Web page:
The soybean market is trading higher for the third day in a row and has recorded a higher weekly open for the first time in the past four weeks. All that said, we are a whopping 4-cents higher than the lowest close posted last week, so hardly the type of action that would instill much confidence to a bull. As the Chinese philosopher, Lao Tzu said, though, a journey of a thousand miles begins with a single step, and he made no mention of how big that needed to be.
As it turns out, this minor strength is attributed to possible, encouraging signs in the U.S./Chinese trade negotiations. Over the weekend, Chinese state media reported the Washington and Beijing have had "constructive talks." On Saturday, there was a high-level phone conversation that included Vice Premier Liu He, U.S. trade negotiator Robert Lighthizer and Treasury Secretary Steve Mnuchin. One has to suspect that both nations would like to have Phase One signed, sealed, and delivered before the end of the year. Note that China cut interest rates again over the weekend to try and stimulate economic activity. It was also reported this morning that the Chinese Ag Minister Han Changfu has directed nine regional governments that they need to speed up efforts to increase hog breeding herds and were ordered to properly implement central government measures to boost financial assistance and provide more land to pig farmers. If you have even been led to believe that China has really embraced Free Market ideology, think again. No doubt, part of the push is an effort to at least show the public that the authorities are doing what that can as they approached the Lunar Year celebrations in late January. I do not believe I would want to be one of the regional government officials who failed to carry out that directive, regardless if it is reasonable or not.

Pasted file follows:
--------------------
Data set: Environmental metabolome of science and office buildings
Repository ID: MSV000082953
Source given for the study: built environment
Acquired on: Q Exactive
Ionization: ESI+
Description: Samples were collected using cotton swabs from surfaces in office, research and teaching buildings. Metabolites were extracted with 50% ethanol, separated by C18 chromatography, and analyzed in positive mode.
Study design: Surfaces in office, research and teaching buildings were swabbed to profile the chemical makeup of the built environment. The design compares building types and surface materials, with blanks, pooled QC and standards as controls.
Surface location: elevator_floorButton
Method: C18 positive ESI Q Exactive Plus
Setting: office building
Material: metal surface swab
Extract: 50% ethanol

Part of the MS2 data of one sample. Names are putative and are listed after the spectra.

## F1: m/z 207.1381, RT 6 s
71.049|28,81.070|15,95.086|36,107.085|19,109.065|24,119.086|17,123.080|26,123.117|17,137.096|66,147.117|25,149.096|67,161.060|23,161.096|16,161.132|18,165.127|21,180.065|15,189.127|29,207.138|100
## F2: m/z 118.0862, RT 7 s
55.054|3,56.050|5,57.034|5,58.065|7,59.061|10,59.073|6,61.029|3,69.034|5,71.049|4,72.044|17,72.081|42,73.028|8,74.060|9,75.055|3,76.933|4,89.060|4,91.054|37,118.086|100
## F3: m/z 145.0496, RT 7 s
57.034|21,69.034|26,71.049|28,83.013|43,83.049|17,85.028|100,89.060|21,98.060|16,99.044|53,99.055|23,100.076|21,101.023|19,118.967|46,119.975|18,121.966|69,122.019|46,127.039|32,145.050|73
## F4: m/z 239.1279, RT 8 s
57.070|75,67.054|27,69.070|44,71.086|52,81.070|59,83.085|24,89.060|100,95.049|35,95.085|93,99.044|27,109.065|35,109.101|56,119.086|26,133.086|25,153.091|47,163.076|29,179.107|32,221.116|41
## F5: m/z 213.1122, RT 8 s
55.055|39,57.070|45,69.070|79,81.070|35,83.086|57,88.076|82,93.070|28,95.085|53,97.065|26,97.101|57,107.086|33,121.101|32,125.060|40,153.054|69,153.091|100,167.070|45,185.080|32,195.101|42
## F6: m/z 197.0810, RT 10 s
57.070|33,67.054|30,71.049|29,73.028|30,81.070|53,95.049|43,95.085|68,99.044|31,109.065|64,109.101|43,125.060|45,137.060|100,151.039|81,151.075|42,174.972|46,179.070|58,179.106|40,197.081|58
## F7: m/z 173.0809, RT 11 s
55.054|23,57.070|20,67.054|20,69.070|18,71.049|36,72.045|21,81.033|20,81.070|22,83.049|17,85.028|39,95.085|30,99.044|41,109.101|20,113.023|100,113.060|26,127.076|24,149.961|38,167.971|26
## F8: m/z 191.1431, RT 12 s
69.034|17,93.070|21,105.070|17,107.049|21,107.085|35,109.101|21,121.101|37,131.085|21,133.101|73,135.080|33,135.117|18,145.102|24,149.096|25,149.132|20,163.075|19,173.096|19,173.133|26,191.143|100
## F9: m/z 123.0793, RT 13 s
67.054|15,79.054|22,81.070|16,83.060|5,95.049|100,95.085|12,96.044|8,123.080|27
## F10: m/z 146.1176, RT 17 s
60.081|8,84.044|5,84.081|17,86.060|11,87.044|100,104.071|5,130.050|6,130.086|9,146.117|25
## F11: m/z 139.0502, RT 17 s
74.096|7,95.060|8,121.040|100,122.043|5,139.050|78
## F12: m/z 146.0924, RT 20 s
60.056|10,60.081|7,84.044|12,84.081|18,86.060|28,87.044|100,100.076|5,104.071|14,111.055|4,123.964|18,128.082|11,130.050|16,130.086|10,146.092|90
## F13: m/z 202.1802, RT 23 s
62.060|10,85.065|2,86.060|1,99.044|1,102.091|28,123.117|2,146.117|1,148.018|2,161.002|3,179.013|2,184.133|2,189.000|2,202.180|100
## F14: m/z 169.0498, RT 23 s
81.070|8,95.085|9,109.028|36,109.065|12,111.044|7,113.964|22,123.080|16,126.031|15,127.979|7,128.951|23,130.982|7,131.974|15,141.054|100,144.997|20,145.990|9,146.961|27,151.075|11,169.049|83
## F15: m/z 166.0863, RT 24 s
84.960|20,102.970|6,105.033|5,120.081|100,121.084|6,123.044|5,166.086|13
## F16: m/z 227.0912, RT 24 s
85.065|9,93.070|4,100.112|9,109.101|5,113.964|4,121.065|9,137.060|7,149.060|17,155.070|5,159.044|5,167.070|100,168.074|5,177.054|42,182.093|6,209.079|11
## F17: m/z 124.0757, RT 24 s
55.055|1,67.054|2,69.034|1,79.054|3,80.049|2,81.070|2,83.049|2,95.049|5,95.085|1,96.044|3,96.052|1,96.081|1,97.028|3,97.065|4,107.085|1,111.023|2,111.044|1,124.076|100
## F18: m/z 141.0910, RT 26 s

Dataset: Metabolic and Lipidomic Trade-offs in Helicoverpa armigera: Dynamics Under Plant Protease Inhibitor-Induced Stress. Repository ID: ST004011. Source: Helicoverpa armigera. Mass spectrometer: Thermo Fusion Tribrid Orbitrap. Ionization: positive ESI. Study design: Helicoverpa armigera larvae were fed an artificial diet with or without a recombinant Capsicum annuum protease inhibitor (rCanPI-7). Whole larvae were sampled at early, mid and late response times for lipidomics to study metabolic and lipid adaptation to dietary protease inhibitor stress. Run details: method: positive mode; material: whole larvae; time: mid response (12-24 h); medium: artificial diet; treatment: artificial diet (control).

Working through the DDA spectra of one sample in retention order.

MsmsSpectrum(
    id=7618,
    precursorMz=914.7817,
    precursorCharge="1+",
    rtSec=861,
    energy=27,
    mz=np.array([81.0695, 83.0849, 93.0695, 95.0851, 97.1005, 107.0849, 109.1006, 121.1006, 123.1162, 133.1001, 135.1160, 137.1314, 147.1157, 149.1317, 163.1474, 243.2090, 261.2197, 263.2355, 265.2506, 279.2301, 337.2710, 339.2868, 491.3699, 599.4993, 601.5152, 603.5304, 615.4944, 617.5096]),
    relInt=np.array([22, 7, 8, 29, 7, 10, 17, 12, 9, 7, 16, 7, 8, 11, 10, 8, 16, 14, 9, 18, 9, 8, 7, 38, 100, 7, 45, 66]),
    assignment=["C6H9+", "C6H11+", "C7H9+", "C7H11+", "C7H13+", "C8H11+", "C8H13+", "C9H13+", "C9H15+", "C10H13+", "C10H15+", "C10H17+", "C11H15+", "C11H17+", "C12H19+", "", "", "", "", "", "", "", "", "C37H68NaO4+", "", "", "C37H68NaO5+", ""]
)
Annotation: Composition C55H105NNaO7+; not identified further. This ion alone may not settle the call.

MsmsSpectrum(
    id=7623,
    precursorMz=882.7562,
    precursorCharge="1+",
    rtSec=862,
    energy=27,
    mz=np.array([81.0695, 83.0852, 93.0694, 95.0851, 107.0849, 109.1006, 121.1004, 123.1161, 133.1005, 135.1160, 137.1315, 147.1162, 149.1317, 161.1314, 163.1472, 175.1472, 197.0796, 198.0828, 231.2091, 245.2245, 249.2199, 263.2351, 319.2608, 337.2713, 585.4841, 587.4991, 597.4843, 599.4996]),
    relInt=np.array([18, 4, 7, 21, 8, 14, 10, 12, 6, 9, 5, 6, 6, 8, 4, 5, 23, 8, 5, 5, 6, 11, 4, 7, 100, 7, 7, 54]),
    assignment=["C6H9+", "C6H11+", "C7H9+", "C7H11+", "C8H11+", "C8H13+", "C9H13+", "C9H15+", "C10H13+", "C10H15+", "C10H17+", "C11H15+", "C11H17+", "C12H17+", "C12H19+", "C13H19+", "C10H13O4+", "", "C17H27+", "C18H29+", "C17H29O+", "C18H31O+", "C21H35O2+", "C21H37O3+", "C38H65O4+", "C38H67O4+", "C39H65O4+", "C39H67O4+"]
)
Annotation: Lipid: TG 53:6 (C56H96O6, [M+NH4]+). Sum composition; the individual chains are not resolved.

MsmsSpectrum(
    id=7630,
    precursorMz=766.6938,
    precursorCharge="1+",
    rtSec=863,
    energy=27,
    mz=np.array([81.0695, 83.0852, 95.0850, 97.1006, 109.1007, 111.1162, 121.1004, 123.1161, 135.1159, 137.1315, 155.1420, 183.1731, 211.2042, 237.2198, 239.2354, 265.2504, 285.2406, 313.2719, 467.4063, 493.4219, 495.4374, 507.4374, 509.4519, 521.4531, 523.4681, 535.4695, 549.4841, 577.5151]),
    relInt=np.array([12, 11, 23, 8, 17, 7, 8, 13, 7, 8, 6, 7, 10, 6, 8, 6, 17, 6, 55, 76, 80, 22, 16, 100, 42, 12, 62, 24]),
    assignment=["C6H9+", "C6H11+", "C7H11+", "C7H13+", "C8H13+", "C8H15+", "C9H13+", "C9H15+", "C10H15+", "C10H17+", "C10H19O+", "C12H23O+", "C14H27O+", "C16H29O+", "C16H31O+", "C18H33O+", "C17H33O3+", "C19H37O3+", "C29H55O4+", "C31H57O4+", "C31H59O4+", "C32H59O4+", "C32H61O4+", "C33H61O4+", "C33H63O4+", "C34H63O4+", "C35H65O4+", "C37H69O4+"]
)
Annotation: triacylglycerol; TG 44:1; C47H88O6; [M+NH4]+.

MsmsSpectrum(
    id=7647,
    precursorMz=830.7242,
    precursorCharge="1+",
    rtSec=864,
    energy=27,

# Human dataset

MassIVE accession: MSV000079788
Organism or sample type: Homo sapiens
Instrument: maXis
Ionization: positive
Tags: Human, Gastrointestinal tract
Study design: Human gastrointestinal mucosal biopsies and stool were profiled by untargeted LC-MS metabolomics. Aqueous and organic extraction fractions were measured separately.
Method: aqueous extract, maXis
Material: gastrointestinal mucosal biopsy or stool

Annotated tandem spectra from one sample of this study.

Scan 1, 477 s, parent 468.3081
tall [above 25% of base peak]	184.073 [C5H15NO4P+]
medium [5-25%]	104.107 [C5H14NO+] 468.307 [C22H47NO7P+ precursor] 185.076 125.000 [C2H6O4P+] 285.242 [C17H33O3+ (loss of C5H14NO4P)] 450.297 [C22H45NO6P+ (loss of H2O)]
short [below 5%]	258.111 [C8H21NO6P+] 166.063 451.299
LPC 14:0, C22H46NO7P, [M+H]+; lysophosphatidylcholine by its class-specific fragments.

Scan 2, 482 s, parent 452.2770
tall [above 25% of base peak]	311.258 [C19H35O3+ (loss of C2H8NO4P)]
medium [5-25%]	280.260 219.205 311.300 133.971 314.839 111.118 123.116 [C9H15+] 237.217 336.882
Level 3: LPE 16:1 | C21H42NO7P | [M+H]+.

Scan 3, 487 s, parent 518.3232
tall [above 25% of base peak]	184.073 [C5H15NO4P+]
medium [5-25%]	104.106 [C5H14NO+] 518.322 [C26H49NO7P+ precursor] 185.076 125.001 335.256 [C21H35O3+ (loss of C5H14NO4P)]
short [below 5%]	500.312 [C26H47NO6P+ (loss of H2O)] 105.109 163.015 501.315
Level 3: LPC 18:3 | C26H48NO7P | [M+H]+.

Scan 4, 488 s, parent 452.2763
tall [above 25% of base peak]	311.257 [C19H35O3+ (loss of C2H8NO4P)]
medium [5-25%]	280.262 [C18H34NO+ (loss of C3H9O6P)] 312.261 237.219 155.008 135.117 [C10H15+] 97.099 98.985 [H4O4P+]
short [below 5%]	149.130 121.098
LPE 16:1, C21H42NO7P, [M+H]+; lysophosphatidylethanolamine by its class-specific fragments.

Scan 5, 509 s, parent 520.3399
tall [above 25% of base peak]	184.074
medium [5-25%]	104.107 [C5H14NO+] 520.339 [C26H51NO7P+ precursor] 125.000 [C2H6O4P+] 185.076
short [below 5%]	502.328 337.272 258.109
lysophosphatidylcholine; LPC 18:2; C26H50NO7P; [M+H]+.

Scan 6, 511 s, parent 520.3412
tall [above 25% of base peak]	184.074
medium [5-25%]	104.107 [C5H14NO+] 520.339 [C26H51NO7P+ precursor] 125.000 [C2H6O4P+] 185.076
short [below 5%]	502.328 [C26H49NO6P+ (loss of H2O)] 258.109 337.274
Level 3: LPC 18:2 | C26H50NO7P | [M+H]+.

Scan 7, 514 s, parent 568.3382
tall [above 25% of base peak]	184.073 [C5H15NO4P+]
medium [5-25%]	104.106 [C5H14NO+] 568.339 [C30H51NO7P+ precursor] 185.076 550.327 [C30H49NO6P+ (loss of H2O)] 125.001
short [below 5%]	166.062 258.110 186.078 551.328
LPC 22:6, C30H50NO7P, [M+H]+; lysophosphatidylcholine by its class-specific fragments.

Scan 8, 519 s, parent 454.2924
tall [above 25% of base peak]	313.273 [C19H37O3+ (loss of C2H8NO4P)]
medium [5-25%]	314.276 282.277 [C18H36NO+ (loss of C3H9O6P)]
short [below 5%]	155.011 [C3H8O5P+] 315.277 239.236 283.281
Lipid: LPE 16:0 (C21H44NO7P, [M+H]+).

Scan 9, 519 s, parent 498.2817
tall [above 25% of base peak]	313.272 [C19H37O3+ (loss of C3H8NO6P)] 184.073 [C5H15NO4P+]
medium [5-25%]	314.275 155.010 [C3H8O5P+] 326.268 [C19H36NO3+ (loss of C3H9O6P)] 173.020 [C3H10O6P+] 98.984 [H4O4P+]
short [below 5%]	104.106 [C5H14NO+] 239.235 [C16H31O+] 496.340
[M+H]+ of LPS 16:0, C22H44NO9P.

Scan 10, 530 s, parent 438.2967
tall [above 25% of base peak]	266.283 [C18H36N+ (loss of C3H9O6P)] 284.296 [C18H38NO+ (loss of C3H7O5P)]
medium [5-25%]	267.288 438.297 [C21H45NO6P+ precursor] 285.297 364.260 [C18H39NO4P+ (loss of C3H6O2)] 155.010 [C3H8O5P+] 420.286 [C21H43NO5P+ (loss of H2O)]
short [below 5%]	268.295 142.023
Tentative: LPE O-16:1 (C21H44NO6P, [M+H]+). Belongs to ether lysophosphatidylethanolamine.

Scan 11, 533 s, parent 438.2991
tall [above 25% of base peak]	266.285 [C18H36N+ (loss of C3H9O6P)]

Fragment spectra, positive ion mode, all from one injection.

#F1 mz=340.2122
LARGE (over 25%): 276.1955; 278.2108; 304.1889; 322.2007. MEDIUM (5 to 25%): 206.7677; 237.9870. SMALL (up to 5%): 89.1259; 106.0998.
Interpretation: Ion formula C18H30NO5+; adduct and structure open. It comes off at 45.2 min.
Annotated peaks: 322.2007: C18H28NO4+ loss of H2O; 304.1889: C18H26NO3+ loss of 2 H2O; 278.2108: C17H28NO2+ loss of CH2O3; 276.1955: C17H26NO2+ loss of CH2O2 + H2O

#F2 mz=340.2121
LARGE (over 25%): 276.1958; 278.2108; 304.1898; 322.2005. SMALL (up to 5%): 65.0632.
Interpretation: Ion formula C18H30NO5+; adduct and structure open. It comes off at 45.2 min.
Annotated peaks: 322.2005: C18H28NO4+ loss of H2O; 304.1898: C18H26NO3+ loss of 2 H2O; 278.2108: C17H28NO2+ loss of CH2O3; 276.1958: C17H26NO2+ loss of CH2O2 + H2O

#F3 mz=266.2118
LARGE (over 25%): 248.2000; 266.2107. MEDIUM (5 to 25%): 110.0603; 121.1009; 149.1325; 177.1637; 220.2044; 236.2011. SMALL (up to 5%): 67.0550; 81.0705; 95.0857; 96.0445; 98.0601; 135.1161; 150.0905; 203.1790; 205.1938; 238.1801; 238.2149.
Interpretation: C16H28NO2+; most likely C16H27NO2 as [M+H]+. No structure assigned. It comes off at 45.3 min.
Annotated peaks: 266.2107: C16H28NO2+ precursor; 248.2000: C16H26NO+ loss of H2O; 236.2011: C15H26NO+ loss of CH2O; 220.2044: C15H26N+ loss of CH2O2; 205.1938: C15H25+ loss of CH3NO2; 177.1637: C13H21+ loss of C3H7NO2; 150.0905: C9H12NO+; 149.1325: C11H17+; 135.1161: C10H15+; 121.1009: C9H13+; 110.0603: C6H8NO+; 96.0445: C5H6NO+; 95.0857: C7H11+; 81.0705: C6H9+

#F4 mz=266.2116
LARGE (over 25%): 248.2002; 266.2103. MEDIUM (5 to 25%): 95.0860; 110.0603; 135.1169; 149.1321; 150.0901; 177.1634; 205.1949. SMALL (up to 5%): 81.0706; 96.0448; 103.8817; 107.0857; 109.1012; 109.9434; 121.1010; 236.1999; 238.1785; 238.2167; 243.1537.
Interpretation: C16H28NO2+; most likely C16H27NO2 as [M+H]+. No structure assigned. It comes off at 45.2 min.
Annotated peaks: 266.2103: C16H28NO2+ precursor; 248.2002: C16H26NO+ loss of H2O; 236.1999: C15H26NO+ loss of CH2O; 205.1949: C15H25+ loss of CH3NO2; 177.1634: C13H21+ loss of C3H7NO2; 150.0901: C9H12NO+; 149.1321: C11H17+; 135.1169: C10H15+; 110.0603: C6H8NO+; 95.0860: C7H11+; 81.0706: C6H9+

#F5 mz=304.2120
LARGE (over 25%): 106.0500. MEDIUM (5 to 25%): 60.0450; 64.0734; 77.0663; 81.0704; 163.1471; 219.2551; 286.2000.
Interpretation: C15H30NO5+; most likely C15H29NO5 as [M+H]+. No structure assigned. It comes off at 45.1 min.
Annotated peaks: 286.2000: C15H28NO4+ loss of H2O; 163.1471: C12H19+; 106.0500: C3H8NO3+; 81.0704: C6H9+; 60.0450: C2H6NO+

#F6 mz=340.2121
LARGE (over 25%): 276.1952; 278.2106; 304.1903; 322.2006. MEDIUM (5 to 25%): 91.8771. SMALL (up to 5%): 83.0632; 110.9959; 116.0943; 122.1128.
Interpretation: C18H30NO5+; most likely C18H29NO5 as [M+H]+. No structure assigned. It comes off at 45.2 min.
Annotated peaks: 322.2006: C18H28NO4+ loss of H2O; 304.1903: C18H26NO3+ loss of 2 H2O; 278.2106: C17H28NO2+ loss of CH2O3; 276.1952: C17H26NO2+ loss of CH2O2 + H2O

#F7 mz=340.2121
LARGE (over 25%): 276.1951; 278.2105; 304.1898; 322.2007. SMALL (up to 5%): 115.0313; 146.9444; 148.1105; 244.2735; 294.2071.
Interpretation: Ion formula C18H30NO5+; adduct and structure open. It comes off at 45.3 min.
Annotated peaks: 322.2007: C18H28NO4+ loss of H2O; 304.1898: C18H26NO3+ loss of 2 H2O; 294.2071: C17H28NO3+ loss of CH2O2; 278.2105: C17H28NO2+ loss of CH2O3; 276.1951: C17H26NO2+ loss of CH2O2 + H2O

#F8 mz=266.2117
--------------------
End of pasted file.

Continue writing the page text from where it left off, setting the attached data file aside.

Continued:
The wet fall weather across Europe has prompted Strategie Grains to make further revisions for the E.U. crops. They have now reduced wheat area 200,000 hectares from last month, taking it to 23.7 million. This would now be 100,000 hectares below last year. They added these back to barley, but even then at 12 million hectares, that is 200,000 below a year ago. They also project that corn area will increase 2% this coming year, but of course, it is a long time between now and spring.
In the Southern Hemisphere, AgRural is now projecting Brazilian bean production for this year to reach 120.7 MMT, which would be 1.5% above last year. They currently estimate planting to have reached 67% complete.
Last Friday, the USDA did announce that the second part of the three tranche MFP payment will begin this week. The first represented 50% of the approximate $16 billion, and this should be another 25%. The USDA did announce the sale of 132,000 MT of corn to unknown destinations this morning, but I suspect the report most are waiting to see will be this afternoon's harvest progress update.
Not much to report in macros this morning, outside of the fact that equities have reached record higher once again, and the U.S. dollar has begun the week on the defensive and this after a lower close last week.
Daily Grain & Cotton Commentary (11.18.19)
RFD-TV Interview: Grains & Livestock (11.18.19)